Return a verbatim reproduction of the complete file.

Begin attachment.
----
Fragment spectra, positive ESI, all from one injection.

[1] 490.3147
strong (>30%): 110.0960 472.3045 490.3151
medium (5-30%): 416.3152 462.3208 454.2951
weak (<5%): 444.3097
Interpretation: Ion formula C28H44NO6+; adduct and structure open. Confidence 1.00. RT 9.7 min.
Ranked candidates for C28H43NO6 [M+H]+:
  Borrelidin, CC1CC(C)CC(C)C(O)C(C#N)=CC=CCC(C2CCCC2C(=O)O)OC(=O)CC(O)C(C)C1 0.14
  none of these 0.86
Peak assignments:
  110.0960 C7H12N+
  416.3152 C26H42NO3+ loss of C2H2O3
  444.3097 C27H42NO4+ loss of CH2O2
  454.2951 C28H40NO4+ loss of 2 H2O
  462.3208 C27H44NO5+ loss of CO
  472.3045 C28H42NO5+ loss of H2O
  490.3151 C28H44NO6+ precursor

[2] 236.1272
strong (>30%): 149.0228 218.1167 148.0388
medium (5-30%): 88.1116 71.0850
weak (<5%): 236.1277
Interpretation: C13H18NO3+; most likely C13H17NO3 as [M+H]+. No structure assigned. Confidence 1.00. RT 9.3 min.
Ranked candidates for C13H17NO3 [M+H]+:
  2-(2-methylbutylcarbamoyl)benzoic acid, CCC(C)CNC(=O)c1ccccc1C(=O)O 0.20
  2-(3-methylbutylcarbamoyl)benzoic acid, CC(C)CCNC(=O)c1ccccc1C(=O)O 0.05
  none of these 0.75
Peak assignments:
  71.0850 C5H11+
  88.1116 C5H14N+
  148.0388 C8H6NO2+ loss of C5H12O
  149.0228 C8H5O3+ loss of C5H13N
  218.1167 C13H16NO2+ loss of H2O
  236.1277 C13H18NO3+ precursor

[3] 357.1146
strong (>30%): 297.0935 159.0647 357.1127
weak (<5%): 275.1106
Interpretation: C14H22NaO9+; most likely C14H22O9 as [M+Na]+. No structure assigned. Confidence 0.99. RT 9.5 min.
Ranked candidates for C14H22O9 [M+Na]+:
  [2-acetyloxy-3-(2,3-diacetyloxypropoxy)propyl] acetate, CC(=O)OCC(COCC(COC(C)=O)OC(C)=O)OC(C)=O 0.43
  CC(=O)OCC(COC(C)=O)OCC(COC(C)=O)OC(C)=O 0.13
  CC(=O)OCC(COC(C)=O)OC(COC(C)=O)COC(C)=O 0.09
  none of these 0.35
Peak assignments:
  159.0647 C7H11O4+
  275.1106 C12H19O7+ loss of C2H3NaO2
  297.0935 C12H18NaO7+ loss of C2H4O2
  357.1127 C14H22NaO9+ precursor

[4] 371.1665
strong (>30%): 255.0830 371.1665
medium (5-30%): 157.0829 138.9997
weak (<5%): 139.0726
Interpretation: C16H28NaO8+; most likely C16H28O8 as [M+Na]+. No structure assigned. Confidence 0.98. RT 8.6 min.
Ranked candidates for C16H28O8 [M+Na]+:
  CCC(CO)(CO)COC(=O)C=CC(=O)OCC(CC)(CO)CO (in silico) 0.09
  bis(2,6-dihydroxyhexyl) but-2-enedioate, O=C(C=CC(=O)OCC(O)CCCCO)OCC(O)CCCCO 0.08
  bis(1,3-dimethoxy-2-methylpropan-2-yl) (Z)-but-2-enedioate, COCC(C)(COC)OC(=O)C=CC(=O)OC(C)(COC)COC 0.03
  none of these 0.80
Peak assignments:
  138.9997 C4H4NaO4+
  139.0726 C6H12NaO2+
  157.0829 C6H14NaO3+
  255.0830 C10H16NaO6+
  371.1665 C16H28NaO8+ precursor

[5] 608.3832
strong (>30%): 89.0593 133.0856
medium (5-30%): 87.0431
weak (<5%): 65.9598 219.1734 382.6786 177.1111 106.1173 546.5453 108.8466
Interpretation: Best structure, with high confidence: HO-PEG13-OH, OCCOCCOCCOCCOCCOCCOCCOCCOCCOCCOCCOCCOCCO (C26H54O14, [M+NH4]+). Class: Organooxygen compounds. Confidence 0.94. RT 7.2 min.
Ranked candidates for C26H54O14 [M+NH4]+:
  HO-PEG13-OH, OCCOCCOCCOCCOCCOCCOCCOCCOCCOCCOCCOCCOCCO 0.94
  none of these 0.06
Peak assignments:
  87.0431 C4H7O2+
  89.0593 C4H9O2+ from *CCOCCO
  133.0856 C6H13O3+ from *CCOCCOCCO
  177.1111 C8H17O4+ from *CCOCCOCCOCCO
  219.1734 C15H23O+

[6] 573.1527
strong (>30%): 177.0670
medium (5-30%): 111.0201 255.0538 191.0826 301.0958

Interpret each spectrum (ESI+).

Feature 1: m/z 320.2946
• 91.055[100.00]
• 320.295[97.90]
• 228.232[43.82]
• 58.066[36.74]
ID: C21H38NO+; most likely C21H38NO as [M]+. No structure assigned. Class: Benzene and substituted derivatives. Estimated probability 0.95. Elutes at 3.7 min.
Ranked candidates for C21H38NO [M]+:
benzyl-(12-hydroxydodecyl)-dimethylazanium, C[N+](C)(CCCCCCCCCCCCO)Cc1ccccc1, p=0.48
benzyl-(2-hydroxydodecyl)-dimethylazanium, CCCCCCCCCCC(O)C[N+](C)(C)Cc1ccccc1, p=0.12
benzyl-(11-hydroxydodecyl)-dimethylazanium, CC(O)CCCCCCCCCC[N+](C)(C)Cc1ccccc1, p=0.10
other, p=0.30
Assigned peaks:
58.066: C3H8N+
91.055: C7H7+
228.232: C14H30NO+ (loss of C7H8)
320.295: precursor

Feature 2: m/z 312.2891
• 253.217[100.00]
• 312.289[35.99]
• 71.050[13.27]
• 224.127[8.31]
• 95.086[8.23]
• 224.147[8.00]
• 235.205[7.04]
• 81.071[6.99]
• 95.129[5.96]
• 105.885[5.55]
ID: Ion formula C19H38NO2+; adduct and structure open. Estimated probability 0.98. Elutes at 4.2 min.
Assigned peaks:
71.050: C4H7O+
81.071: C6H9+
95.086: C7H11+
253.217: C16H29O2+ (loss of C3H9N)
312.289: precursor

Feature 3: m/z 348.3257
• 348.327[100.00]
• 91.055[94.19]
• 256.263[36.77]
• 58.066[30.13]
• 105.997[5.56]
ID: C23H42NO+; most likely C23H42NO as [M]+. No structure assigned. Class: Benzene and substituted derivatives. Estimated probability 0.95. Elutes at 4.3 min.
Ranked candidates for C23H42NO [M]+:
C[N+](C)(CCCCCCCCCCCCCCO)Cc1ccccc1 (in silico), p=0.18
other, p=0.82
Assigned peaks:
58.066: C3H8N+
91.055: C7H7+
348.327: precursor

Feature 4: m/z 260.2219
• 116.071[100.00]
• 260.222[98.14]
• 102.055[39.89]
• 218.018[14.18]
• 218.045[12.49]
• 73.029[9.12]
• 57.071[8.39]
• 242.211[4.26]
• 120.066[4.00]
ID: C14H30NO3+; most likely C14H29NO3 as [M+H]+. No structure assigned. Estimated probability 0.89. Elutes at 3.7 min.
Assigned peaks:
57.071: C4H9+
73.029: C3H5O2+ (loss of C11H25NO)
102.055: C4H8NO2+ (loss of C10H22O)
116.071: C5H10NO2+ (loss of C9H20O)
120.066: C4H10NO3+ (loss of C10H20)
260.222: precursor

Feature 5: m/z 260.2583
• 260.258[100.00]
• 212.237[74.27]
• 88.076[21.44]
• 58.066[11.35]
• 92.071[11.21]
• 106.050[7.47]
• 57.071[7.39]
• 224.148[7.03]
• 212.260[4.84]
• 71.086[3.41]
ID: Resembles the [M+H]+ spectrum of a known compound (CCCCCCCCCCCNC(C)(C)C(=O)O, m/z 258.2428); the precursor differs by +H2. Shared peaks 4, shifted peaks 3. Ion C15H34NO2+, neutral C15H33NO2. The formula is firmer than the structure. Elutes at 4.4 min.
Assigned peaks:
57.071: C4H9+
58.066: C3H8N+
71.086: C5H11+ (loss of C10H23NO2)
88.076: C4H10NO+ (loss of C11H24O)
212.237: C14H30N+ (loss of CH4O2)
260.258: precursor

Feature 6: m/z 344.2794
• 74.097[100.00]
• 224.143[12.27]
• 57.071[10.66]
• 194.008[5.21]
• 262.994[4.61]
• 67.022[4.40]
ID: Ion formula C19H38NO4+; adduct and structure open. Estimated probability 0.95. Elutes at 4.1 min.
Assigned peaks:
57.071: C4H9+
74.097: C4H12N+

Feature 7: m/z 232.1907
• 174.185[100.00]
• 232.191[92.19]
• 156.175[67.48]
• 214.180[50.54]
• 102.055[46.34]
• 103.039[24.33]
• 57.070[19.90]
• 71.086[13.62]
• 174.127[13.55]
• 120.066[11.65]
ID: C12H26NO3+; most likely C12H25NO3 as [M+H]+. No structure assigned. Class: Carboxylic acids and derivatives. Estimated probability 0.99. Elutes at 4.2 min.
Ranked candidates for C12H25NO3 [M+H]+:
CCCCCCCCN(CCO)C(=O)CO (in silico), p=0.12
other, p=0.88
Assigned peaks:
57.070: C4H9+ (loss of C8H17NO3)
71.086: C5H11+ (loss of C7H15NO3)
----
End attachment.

Fragment spectra, positive ESI, all from one injection.

[1] 490.3147
strong (>30%): 110.0960 472.3045 490.3151
medium (5-30%): 416.3152 462.3208 454.2951
weak (<5%): 444.3097
Interpretation: Ion formula C28H44NO6+; adduct and structure open. Confidence 1.00. RT 9.7 min.
Ranked candidates for C28H43NO6 [M+H]+:
  Borrelidin, CC1CC(C)CC(C)C(O)C(C#N)=CC=CCC(C2CCCC2C(=O)O)OC(=O)CC(O)C(C)C1 0.14
  none of these 0.86
Peak assignments:
  110.0960 C7H12N+
  416.3152 C26H42NO3+ loss of C2H2O3
  444.3097 C27H42NO4+ loss of CH2O2
  454.2951 C28H40NO4+ loss of 2 H2O
  462.3208 C27H44NO5+ loss of CO
  472.3045 C28H42NO5+ loss of H2O
  490.3151 C28H44NO6+ precursor

[2] 236.1272
strong (>30%): 149.0228 218.1167 148.0388
medium (5-30%): 88.1116 71.0850
weak (<5%): 236.1277
Interpretation: C13H18NO3+; most likely C13H17NO3 as [M+H]+. No structure assigned. Confidence 1.00. RT 9.3 min.
Ranked candidates for C13H17NO3 [M+H]+:
  2-(2-methylbutylcarbamoyl)benzoic acid, CCC(C)CNC(=O)c1ccccc1C(=O)O 0.20
  2-(3-methylbutylcarbamoyl)benzoic acid, CC(C)CCNC(=O)c1ccccc1C(=O)O 0.05
  none of these 0.75
Peak assignments:
  71.0850 C5H11+
  88.1116 C5H14N+
  148.0388 C8H6NO2+ loss of C5H12O
  149.0228 C8H5O3+ loss of C5H13N
  218.1167 C13H16NO2+ loss of H2O
  236.1277 C13H18NO3+ precursor

[3] 357.1146
strong (>30%): 297.0935 159.0647 357.1127
weak (<5%): 275.1106
Interpretation: C14H22NaO9+; most likely C14H22O9 as [M+Na]+. No structure assigned. Confidence 0.99. RT 9.5 min.
Ranked candidates for C14H22O9 [M+Na]+:
  [2-acetyloxy-3-(2,3-diacetyloxypropoxy)propyl] acetate, CC(=O)OCC(COCC(COC(C)=O)OC(C)=O)OC(C)=O 0.43
  CC(=O)OCC(COC(C)=O)OCC(COC(C)=O)OC(C)=O 0.13
  CC(=O)OCC(COC(C)=O)OC(COC(C)=O)COC(C)=O 0.09
  none of these 0.35
Peak assignments:
  159.0647 C7H11O4+
  275.1106 C12H19O7+ loss of C2H3NaO2
  297.0935 C12H18NaO7+ loss of C2H4O2
  357.1127 C14H22NaO9+ precursor

[4] 371.1665
strong (>30%): 255.0830 371.1665
medium (5-30%): 157.0829 138.9997
weak (<5%): 139.0726
Interpretation: C16H28NaO8+; most likely C16H28O8 as [M+Na]+. No structure assigned. Confidence 0.98. RT 8.6 min.
Ranked candidates for C16H28O8 [M+Na]+:
  CCC(CO)(CO)COC(=O)C=CC(=O)OCC(CC)(CO)CO (in silico) 0.09
  bis(2,6-dihydroxyhexyl) but-2-enedioate, O=C(C=CC(=O)OCC(O)CCCCO)OCC(O)CCCCO 0.08
  bis(1,3-dimethoxy-2-methylpropan-2-yl) (Z)-but-2-enedioate, COCC(C)(COC)OC(=O)C=CC(=O)OC(C)(COC)COC 0.03
  none of these 0.80
Peak assignments:
  138.9997 C4H4NaO4+
  139.0726 C6H12NaO2+
  157.0829 C6H14NaO3+
  255.0830 C10H16NaO6+
  371.1665 C16H28NaO8+ precursor

[5] 608.3832
strong (>30%): 89.0593 133.0856
medium (5-30%): 87.0431
weak (<5%): 65.9598 219.1734 382.6786 177.1111 106.1173 546.5453 108.8466
Interpretation: Best structure, with high confidence: HO-PEG13-OH, OCCOCCOCCOCCOCCOCCOCCOCCOCCOCCOCCOCCOCCO (C26H54O14, [M+NH4]+). Class: Organooxygen compounds. Confidence 0.94. RT 7.2 min.
Ranked candidates for C26H54O14 [M+NH4]+:
  HO-PEG13-OH, OCCOCCOCCOCCOCCOCCOCCOCCOCCOCCOCCOCCOCCO 0.94
  none of these 0.06
Peak assignments:
  87.0431 C4H7O2+
  89.0593 C4H9O2+ from *CCOCCO
  133.0856 C6H13O3+ from *CCOCCOCCO
  177.1111 C8H17O4+ from *CCOCCOCCOCCO
  219.1734 C15H23O+

[6] 573.1527
strong (>30%): 177.0670
medium (5-30%): 111.0201 255.0538 191.0826 301.0958

Interpret each spectrum (ESI+).

Feature 1: m/z 320.2946
• 91.055[100.00]
• 320.295[97.90]
• 228.232[43.82]
• 58.066[36.74]
ID: C21H38NO+; most likely C21H38NO as [M]+. No structure assigned. Class: Benzene and substituted derivatives. Estimated probability 0.95. Elutes at 3.7 min.
Ranked candidates for C21H38NO [M]+:
benzyl-(12-hydroxydodecyl)-dimethylazanium, C[N+](C)(CCCCCCCCCCCCO)Cc1ccccc1, p=0.48
benzyl-(2-hydroxydodecyl)-dimethylazanium, CCCCCCCCCCC(O)C[N+](C)(C)Cc1ccccc1, p=0.12
benzyl-(11-hydroxydodecyl)-dimethylazanium, CC(O)CCCCCCCCCC[N+](C)(C)Cc1ccccc1, p=0.10
other, p=0.30
Assigned peaks:
58.066: C3H8N+
91.055: C7H7+
228.232: C14H30NO+ (loss of C7H8)
320.295: precursor

Feature 2: m/z 312.2891
• 253.217[100.00]
• 312.289[35.99]
• 71.050[13.27]
• 224.127[8.31]
• 95.086[8.23]
• 224.147[8.00]
• 235.205[7.04]
• 81.071[6.99]
• 95.129[5.96]
• 105.885[5.55]
ID: Ion formula C19H38NO2+; adduct and structure open. Estimated probability 0.98. Elutes at 4.2 min.
Assigned peaks:
71.050: C4H7O+
81.071: C6H9+
95.086: C7H11+
253.217: C16H29O2+ (loss of C3H9N)
312.289: precursor

Feature 3: m/z 348.3257
• 348.327[100.00]
• 91.055[94.19]
• 256.263[36.77]
• 58.066[30.13]
• 105.997[5.56]
ID: C23H42NO+; most likely C23H42NO as [M]+. No structure assigned. Class: Benzene and substituted derivatives. Estimated probability 0.95. Elutes at 4.3 min.
Ranked candidates for C23H42NO [M]+:
C[N+](C)(CCCCCCCCCCCCCCO)Cc1ccccc1 (in silico), p=0.18
other, p=0.82
Assigned peaks:
58.066: C3H8N+
91.055: C7H7+
348.327: precursor

Feature 4: m/z 260.2219
• 116.071[100.00]
• 260.222[98.14]
• 102.055[39.89]
• 218.018[14.18]
• 218.045[12.49]
• 73.029[9.12]
• 57.071[8.39]
• 242.211[4.26]
• 120.066[4.00]
ID: C14H30NO3+; most likely C14H29NO3 as [M+H]+. No structure assigned. Estimated probability 0.89. Elutes at 3.7 min.
Assigned peaks:
57.071: C4H9+
73.029: C3H5O2+ (loss of C11H25NO)
102.055: C4H8NO2+ (loss of C10H22O)
116.071: C5H10NO2+ (loss of C9H20O)
120.066: C4H10NO3+ (loss of C10H20)
260.222: precursor

Feature 5: m/z 260.2583
• 260.258[100.00]
• 212.237[74.27]
• 88.076[21.44]
• 58.066[11.35]
• 92.071[11.21]
• 106.050[7.47]
• 57.071[7.39]
• 224.148[7.03]
• 212.260[4.84]
• 71.086[3.41]
ID: Resembles the [M+H]+ spectrum of a known compound (CCCCCCCCCCCNC(C)(C)C(=O)O, m/z 258.2428); the precursor differs by +H2. Shared peaks 4, shifted peaks 3. Ion C15H34NO2+, neutral C15H33NO2. The formula is firmer than the structure. Elutes at 4.4 min.
Assigned peaks:
57.071: C4H9+
58.066: C3H8N+
71.086: C5H11+ (loss of C10H23NO2)
88.076: C4H10NO+ (loss of C11H24O)
212.237: C14H30N+ (loss of CH4O2)
260.258: precursor

Feature 6: m/z 344.2794
• 74.097[100.00]
• 224.143[12.27]
• 57.071[10.66]
• 194.008[5.21]
• 262.994[4.61]
• 67.022[4.40]
ID: Ion formula C19H38NO4+; adduct and structure open. Estimated probability 0.95. Elutes at 4.1 min.
Assigned peaks:
57.071: C4H9+
74.097: C4H12N+

Feature 7: m/z 232.1907
• 174.185[100.00]
• 232.191[92.19]
• 156.175[67.48]
• 214.180[50.54]
• 102.055[46.34]
• 103.039[24.33]
• 57.070[19.90]
• 71.086[13.62]
• 174.127[13.55]
• 120.066[11.65]
ID: C12H26NO3+; most likely C12H25NO3 as [M+H]+. No structure assigned. Class: Carboxylic acids and derivatives. Estimated probability 0.99. Elutes at 4.2 min.
Ranked candidates for C12H25NO3 [M+H]+:
CCCCCCCCN(CCO)C(=O)CO (in silico), p=0.12
other, p=0.88
Assigned peaks:
57.070: C4H9+ (loss of C8H17NO3)
71.086: C5H11+ (loss of C7H15NO3)